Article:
Yet another blog on a Bollywood flick. This time I am excited.
Eye on Bollywood: Amidst all the hypes that are surrounding Om Shanti Om and Saawaria, if you haven’t watched this cool movie called Jab We Met, you have missed something very good. When I watched this movie directed by Imtiaz Ali I felt really glad that I watched it. I hadn’t enjoyed a movie like that in months. Initially, I had dismissed this film as a “just another small offering from Bollywood with relatively small stars like Kareena Kapoor and Shahid Kapoor.” I didn’t know the director of the film and the name, the cocktail of Hindi and English, was unattractive. But, as they say, seeing is believing! I now believe in the talent of Imtiaz Ali, the man who directed and wrote Jab We Met. I have decided to watch his next film if me makes one. [The performance of Kareena and Shahid is laudable. I have never liked Kareena or her acting but after watching her as Geet in this film, I must say she can do the job.] Continue reading
Eye on Bollywood: My first choice for the day was Saawaria by Sanjay Leela Bhansali but ended up with Om Shanti Om (second in the list, by Farah Khan). I definitely do not regret watching it but there is no question that I will remember it for long: it’s just another masaladar Hindi film.
This is not a review of the Om Shanti Om but my personal impression. I am disappointed for I spent Rs. 100 (and other expenses like coffee and bus fare to the theater) for the movie, spent almost three hours of my time on the day of Laxmi Pooja (for the film) when people sing and dance beautiful bhailos. I had thought the film would be dealing with something very new, fresh drama. Only thing I loved about the movie was: the smile of Deepika Padukone, the lady who plays opposite to Shah Rukh Khan. She is too beautiful (or presented as such) and at times that becomes the problem. Even when she is supposed to show anger and be angry, she can’t. She just looks like a sweet little doll. Continue reading
Warning: This blog post deals with a peeing experience in a movie theater lavatory. If you happen to come here via search engines, web links, RSS feeds or directly entering the domain address of the site on the address bar of the web browser, I want to remind you that this might not be a very interesting topic to you. So you can avoid reading it.
It’s not unusual when you have to stand in a queue. A queue could be anywhere: in petrol pump (gas station) or temple or, as it happened with me this evening, a lavatory. It was the interval watching a disappointing Indian (Bollywood) movie called Om Shanti Om in Jay Nepal theater. I had drunk two cups of coffee before the going in front of the screen. That was really at the front. I couldn’t get tickets for more convenient place at the rear and I didn’t feel like returning from theater without watching the much hyped movie I ended up in a seat on second row from the front. I was worried about my neck but, as of now (after about five hours from the end of the show), just like any other necks: fit and fine. Continue reading
With the slogan DARE TO DOCUMENTary, the South Asian extravaganza of non fiction films kicked off in Kathmandu today. Four dozen South Asian documentaries “for the people of South Asia, by the people of South Asia, to the people of South Asia” will be screened in four days.
A still from Living Goddess, a film about the Kumari girl of Bhaktapur and the culture that is slowly dying in a society that is increasingly demanding a republic Nepal.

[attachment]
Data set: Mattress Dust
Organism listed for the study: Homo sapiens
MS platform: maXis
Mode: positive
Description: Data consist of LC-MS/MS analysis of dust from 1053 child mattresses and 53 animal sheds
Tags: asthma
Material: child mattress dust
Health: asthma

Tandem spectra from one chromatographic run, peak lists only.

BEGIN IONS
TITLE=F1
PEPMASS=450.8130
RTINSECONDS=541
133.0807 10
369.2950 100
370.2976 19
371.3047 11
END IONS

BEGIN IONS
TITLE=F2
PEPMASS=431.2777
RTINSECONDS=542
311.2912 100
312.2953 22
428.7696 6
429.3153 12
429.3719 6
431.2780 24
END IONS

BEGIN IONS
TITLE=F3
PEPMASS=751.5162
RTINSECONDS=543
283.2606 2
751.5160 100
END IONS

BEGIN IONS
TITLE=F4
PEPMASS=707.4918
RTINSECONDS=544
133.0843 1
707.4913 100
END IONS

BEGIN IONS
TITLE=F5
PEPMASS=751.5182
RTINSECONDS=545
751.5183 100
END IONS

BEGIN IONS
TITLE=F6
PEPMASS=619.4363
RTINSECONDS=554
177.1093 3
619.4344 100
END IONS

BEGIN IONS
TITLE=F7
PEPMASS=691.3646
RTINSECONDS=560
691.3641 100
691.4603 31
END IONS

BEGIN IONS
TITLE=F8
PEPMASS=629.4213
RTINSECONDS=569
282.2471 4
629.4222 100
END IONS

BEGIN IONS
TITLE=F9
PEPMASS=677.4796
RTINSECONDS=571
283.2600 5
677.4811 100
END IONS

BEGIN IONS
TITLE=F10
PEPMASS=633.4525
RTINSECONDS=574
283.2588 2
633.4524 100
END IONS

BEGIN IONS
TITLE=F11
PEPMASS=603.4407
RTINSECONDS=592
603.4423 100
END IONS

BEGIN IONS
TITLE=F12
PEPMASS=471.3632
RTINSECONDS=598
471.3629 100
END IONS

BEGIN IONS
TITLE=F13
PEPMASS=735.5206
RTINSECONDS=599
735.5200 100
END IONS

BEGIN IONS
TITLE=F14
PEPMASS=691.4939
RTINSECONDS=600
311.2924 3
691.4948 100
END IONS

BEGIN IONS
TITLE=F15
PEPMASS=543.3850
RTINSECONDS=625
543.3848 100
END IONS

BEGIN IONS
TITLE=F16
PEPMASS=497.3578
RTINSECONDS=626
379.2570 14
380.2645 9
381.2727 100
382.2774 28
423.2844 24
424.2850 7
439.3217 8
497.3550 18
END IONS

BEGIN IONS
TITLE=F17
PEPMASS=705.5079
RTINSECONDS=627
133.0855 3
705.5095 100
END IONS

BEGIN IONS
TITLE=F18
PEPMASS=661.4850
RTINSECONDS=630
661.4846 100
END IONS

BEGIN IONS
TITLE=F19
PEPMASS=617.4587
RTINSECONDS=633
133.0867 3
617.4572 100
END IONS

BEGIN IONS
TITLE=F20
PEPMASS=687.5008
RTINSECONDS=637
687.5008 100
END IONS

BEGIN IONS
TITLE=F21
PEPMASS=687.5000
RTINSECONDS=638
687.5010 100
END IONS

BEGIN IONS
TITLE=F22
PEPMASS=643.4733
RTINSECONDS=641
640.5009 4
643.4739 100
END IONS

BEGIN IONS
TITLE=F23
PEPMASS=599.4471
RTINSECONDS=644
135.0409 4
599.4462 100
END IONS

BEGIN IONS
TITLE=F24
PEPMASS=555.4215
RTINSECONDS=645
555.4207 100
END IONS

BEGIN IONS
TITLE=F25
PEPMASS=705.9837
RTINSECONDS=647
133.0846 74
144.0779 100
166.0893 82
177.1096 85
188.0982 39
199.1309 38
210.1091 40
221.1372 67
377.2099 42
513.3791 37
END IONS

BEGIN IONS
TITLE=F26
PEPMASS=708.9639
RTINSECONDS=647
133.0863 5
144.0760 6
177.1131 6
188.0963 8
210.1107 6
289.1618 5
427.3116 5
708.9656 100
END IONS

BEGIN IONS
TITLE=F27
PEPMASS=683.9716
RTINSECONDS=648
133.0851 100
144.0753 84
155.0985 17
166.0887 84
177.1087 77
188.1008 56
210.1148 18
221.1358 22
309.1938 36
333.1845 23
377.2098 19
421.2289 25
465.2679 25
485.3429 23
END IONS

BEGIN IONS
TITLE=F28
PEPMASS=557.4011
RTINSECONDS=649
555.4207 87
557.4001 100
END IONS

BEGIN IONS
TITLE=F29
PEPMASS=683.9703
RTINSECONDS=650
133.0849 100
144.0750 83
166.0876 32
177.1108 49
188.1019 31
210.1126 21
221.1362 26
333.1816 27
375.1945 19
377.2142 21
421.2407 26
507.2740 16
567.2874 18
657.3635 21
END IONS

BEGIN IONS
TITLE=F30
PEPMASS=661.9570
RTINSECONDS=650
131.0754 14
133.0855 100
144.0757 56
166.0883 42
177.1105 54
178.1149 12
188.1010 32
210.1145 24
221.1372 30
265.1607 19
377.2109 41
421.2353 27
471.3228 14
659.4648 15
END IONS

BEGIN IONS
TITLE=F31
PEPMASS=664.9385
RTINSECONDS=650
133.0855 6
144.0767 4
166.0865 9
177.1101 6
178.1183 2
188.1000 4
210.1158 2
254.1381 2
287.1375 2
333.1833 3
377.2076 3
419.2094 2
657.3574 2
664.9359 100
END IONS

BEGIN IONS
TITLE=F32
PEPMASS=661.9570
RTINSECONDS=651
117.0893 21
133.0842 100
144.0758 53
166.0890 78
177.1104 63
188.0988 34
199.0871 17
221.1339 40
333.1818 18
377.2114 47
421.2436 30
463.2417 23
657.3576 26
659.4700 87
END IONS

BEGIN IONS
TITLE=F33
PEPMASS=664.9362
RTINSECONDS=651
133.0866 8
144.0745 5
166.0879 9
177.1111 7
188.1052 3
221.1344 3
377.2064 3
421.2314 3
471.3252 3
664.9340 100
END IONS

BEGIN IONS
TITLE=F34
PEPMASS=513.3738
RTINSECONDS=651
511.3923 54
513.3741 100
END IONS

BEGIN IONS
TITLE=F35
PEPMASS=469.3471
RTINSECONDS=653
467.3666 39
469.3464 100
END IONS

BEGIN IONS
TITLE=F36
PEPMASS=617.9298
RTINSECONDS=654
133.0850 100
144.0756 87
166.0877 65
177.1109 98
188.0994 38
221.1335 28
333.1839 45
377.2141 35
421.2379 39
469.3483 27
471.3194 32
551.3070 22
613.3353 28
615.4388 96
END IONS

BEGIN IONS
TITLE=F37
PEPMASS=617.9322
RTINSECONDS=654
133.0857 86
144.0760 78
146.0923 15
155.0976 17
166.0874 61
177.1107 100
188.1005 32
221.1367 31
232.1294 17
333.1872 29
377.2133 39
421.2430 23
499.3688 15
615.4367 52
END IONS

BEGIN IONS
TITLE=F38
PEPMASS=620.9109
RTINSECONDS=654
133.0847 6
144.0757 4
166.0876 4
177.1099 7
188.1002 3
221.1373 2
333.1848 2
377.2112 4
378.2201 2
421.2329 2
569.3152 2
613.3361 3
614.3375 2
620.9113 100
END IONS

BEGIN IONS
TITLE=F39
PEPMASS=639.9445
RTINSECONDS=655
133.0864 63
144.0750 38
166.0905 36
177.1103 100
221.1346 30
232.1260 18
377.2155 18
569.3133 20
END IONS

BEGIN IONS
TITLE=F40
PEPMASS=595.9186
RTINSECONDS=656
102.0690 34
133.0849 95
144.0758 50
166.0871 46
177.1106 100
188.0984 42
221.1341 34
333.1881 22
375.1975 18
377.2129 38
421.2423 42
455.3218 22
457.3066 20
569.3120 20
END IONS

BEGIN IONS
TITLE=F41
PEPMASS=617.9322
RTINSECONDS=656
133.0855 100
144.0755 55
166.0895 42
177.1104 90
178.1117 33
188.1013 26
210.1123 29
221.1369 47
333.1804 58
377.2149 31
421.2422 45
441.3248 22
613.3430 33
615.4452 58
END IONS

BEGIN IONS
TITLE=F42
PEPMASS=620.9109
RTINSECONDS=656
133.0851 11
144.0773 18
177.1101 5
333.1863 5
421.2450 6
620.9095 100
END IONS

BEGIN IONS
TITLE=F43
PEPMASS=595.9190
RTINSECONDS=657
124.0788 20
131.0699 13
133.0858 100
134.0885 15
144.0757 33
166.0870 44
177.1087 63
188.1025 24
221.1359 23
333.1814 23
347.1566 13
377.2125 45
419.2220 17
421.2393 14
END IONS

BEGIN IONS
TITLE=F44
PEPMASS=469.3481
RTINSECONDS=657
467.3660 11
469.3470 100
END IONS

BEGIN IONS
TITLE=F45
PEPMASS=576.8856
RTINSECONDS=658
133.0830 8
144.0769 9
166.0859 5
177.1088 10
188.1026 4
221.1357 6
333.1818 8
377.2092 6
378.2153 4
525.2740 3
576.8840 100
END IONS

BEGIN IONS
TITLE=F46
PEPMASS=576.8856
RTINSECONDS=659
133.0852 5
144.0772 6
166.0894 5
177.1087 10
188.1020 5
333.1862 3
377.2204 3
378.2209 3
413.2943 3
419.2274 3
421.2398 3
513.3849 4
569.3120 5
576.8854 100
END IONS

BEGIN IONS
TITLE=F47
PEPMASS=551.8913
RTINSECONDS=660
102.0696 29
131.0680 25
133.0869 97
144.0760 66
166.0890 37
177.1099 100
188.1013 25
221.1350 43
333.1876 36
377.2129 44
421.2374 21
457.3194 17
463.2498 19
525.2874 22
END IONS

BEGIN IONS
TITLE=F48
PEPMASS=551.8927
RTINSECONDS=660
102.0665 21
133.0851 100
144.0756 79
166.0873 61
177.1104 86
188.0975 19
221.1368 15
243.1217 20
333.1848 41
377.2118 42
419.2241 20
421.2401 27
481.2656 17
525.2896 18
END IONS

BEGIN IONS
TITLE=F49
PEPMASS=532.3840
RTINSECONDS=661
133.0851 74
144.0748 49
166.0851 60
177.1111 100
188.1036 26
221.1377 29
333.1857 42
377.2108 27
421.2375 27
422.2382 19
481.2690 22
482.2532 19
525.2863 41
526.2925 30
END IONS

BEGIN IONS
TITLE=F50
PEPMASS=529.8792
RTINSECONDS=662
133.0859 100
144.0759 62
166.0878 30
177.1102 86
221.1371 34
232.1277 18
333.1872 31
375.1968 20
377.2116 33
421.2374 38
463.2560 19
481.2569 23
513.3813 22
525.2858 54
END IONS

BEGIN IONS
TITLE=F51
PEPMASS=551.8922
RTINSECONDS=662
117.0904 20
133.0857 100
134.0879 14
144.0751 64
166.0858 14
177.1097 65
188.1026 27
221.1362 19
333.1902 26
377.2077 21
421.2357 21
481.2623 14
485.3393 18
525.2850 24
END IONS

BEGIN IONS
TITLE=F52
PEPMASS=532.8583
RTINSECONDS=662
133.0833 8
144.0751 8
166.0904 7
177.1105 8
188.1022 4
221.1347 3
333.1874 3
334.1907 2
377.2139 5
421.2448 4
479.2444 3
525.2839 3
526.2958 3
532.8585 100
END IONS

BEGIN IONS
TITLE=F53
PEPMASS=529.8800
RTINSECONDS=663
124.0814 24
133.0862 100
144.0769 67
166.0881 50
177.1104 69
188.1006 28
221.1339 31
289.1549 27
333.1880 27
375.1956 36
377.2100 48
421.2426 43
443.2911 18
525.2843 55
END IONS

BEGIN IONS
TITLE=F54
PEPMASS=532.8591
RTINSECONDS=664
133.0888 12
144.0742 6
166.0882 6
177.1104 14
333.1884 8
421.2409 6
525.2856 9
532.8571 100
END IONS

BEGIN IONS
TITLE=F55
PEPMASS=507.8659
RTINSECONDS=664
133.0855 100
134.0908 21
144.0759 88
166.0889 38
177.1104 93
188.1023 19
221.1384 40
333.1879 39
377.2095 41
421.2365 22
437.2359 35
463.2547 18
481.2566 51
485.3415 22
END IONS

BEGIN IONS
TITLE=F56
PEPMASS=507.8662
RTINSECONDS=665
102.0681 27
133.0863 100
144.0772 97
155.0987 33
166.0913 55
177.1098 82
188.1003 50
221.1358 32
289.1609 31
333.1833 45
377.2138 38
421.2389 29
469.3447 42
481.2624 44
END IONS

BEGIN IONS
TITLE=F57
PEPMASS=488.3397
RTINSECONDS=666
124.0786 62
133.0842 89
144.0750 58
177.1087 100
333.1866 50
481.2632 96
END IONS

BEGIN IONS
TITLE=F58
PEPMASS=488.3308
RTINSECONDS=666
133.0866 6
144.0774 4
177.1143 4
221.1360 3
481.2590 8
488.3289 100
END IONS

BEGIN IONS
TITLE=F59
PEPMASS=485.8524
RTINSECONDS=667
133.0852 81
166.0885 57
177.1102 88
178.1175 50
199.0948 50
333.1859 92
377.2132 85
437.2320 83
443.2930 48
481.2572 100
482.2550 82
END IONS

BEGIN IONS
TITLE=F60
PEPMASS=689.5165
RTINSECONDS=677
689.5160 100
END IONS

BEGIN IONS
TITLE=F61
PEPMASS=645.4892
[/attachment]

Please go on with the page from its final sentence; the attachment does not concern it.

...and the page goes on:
Every alternate year, around this time, non fiction films from all over South Asia come to Kathmandu, many of them accompanied by their producers and directors, to be screened in front of an enthusiast and interactive crowd. The event is called South Asian Film Festival, celebration of best documentaries from the region, where filmmakers not only interact with themselves but also take part in direct Q and A with the audiences. Almost all of the documentaries in the festival also take part in a competition that sees the best, judged by a panel of eminent film makers and critics, crowned the Ram Bahadur Trophy at the end of the event.
The sixth edition of the festival that began in 1997 kicked off yesterday in Kathmandu’s posh Kumari Cinema Hall saw a well attended crowd even as the traffic was disrupted in some parts of the city because of the Maoist-organized rallies. Over the past ten years, the festival has not only created a forum for the filmmakers of the region to showcase their talents and express themselves but also created a documentary craze, so to speak, among the people of Kathmandu. Such was the love towards documentaries in Kathmanduits that the first show of the festival, after the inaugural one, experienced some audiences sitting on the floor an aisles of the theater to see a documentary film about two rebellious Bangladeshi sisters born and raised in London but are forced to go back to their parents’ motherland for arranged marriage. I was among those who felt lucky to find space to sit on the aisle and was thrilled to see audience (including myself) erupting in laughter as the film progressed.
Much more such laughter is expected in the next three days because the four-day long festival will screen 48 films. According to the chair of the festival committee Kanak Mani Dixit, a prominent Nepali journalist and activist, this year’s collection of films is the best the festival has showcased so far because, he said, the quality of the filmmaking has increased incredibly over the past decade thanks largely to the improvement in technology involved in making films. Continue reading